A discussion of camping & stoves broke out on two different threads, here:
Mostly stimulated by two things. My “cleaning and sorting” old gear, and a question about “What would you do in an event like the 6 months power outage in Puerto Rico?”
Well, as the East Coast is getting their 4th or so Snow Bomb Nor’Easter, and the West Coast is either under persistent rains (near the coast / central valley) or snow dump by feet (Sierra Nevada), and the UK & EU are having exceptional storms & snow too, it’s likely timely to think about your “Preparedness” stuff for lighting, cooking, and heat.
In this thread I’m going to raise a particular point about cost of fuel. Feel free to bring up other points.
So I ordered a very tiny ( 25 grams wt.) stove that sits on the small Butane or Butane / Propane mix canisters. The fuel comes in various size canisters, from 100 gram to 200 gram to 250 to 500 gram. (As a kilogram is about 2.2. pounds, a 500 gram cartridge has 1.1 pounds in it, so “about a pound”) Nice when you must pack things 10 miles before morning coffee. Not so nice if stuck in your house for a month waiting for snow to clear and electricity to return.
The stove is supposed to arrive in the next 8 hours, so an update when it gets here and I run a test or two.
I did not order any fuel with the stove since Amazon sells the fru-fru brands at about $20 / cartridge and Walmart has the 250 gram one for $5.47 and the 500 gram for $10.00 “out the door” including California 9% sales tax. 1/2 price sounds better to me… So I went to the local Walmart. They were sold out of the 250 gram ones (Coleman brand, made in France). I bought one of the 500 gram despite wanting the smaller lighter one. It’s OK, I’ll get smaller later for my bug-out / get-home bag. This one will be used in testing, playing, whatever.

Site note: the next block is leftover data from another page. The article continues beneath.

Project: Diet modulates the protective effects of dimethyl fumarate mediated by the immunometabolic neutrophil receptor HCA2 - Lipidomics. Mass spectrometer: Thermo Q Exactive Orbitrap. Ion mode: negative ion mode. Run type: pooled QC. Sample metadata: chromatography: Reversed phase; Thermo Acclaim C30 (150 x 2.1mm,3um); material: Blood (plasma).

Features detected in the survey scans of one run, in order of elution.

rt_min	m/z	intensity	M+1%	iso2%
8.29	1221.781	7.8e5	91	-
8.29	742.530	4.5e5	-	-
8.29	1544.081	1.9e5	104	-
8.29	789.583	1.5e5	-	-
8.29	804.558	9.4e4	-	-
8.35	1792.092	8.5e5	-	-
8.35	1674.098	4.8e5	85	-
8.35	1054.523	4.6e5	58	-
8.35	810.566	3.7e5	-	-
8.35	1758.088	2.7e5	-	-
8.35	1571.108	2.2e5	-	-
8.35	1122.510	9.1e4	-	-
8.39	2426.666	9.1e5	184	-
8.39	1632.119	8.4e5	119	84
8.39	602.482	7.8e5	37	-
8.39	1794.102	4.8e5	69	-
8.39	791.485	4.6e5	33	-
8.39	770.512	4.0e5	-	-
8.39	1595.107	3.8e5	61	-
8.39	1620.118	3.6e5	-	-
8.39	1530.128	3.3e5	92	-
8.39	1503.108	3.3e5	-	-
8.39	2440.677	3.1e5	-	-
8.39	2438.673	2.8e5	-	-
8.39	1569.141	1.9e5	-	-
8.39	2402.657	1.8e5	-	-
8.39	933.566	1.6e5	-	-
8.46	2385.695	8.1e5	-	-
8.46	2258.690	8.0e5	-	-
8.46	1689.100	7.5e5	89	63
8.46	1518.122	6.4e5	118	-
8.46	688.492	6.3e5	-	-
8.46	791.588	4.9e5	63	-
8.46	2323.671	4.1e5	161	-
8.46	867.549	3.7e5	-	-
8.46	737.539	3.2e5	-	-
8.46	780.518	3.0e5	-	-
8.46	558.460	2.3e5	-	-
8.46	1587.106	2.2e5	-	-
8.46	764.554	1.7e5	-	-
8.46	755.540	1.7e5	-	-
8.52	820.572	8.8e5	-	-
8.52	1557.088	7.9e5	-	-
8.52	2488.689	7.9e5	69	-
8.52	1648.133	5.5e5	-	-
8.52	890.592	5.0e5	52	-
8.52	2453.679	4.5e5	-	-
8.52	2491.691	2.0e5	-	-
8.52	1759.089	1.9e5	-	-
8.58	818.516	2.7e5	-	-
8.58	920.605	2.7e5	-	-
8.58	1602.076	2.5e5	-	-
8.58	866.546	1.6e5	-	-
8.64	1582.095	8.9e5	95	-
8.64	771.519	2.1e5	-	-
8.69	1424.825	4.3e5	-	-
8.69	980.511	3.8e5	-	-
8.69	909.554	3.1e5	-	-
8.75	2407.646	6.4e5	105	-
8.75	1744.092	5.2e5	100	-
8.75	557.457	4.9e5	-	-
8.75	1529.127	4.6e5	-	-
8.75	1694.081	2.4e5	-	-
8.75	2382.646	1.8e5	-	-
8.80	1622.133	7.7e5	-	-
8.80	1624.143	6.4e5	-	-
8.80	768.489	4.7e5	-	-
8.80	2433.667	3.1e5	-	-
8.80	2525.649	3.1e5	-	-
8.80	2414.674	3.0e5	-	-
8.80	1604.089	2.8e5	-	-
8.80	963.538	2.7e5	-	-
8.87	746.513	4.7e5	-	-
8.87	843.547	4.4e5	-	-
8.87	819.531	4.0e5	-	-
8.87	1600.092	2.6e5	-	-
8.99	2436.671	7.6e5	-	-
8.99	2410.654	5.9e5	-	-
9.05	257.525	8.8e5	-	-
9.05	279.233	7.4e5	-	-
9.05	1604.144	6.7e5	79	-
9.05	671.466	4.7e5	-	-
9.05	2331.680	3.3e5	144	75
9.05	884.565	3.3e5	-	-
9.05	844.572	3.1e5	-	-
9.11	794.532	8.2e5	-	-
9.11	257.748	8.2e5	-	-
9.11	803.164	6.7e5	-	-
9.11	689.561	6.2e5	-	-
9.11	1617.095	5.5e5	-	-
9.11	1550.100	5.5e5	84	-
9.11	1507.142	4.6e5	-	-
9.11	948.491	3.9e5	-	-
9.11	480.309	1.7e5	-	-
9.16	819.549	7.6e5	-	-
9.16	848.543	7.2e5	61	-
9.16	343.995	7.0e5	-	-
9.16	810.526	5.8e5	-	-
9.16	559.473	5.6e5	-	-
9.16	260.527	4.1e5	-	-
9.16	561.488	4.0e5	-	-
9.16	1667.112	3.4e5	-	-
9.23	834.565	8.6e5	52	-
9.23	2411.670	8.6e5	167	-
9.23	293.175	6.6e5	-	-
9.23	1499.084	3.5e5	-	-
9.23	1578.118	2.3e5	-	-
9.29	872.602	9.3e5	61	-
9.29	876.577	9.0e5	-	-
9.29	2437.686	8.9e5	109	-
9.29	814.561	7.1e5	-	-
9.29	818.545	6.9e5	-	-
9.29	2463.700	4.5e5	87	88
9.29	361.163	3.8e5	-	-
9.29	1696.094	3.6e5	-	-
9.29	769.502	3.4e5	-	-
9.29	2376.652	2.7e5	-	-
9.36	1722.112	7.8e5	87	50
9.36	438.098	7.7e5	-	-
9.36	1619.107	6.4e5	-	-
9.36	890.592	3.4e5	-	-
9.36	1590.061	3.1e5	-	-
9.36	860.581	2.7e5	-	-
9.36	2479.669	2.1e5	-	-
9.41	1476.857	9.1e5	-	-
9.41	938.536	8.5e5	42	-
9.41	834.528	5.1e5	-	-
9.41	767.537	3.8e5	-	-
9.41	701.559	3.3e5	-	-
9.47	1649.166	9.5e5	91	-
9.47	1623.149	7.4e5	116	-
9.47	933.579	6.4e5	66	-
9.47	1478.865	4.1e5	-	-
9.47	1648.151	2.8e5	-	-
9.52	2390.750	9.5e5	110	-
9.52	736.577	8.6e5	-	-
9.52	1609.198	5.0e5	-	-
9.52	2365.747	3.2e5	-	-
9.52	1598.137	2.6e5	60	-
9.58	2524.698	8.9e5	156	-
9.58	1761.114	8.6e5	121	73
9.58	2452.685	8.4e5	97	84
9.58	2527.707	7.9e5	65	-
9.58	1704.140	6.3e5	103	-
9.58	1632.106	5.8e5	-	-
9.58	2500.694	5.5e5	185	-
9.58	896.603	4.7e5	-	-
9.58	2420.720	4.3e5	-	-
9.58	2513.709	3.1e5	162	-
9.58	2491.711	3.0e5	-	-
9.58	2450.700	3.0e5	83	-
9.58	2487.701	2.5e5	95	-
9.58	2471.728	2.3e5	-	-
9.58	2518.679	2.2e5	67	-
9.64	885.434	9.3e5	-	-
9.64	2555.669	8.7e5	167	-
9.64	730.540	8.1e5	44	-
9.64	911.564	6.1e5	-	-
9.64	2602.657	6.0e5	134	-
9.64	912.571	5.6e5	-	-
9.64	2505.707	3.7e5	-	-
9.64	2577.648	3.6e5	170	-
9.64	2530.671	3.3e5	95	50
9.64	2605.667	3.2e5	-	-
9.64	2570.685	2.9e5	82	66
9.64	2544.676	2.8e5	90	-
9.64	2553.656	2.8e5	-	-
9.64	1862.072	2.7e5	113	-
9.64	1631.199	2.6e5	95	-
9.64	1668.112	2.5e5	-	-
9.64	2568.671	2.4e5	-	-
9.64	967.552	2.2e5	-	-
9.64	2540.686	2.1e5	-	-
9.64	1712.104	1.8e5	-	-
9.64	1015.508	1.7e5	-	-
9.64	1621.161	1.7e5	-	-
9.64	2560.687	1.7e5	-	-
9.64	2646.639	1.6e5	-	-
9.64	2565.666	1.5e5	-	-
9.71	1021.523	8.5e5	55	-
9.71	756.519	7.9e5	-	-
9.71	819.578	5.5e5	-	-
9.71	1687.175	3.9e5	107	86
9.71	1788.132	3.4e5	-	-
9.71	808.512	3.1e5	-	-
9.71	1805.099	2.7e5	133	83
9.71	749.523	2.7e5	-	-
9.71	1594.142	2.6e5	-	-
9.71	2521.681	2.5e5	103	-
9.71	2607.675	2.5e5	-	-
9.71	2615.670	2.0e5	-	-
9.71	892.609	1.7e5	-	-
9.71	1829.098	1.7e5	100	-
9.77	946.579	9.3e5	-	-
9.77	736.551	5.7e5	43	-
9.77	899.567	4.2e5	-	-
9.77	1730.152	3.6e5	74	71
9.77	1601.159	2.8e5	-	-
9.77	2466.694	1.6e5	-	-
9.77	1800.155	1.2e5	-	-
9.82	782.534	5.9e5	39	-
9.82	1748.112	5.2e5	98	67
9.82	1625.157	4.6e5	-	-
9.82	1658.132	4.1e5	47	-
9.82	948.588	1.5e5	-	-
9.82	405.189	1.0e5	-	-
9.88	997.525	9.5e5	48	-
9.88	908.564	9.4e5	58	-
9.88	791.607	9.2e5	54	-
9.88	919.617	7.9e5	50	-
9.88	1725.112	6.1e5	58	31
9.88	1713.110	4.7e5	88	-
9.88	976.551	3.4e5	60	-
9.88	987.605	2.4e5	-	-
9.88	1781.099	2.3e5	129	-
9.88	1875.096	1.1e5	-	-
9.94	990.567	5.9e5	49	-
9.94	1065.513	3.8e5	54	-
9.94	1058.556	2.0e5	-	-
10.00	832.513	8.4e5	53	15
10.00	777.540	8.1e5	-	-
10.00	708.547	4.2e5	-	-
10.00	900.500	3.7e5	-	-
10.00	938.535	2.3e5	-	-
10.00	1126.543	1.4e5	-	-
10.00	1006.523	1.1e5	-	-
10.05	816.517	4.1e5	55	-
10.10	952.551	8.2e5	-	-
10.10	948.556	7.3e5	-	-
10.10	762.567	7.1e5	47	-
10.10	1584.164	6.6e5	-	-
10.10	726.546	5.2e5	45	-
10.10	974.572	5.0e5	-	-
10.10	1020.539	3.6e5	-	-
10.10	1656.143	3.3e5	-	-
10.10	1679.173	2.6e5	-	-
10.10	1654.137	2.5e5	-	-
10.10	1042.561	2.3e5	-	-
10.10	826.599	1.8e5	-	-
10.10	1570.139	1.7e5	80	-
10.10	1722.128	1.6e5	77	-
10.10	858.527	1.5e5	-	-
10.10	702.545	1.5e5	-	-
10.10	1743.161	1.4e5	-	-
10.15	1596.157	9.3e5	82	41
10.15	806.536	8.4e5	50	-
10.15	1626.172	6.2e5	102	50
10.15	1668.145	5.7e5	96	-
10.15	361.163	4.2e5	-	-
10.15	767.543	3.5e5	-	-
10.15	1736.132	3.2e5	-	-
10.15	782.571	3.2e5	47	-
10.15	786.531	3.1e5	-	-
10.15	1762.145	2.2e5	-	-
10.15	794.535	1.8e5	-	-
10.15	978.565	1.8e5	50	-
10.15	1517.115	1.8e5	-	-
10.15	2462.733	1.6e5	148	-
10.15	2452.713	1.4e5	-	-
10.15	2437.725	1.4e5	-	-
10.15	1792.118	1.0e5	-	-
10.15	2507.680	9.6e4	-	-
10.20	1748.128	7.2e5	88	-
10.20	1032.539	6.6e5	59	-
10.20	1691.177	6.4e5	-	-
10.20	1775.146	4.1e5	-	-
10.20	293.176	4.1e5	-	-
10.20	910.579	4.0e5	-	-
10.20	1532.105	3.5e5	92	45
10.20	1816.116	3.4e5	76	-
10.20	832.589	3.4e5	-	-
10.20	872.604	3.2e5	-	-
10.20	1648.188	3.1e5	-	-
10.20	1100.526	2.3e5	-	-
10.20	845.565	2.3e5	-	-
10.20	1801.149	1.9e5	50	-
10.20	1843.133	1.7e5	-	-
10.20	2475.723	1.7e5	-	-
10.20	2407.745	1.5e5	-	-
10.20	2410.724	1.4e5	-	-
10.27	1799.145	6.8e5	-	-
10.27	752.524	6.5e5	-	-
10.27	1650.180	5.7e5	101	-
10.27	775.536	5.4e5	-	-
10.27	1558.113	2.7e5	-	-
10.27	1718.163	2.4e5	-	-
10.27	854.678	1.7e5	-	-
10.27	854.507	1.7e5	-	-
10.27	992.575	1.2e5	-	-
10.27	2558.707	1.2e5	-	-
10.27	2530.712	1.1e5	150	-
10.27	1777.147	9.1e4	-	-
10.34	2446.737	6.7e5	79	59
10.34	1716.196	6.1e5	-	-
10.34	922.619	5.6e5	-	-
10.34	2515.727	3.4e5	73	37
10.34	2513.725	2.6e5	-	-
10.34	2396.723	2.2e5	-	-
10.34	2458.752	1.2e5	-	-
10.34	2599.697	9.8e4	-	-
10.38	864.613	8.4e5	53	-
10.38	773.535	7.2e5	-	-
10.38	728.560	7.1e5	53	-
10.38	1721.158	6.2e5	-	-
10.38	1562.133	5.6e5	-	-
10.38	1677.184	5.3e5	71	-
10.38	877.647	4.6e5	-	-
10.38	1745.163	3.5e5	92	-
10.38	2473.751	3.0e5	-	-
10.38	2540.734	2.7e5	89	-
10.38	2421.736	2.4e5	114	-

But this caused me to think about something I’d not said on the other threads. The issue of fuel cost. Yes, you get folks saying “white gas is cheaper”. But folks avoid putting a number on it. I’m going to use some “rough estimates” to put a number on it. Your local values will be different, and the actual constants for things like BTU / lb ought to be used ( I’ve done it before); but at the magnitudes involved don’t change much.
Locally, regular unleaded gasoline is running $3.20 / gallon. Out of State it can get lower (down to $2 / gallon in Texas some times). That’s your baseline low cost fuel.
White Gas costs more, but it depends on the volume and how bought. $20 / gallon for the rip-off places. $10 at some better ones. Down to $5 / gallon can sometimes. Better fuel than unleaded gasoline, but best bought after some shopping.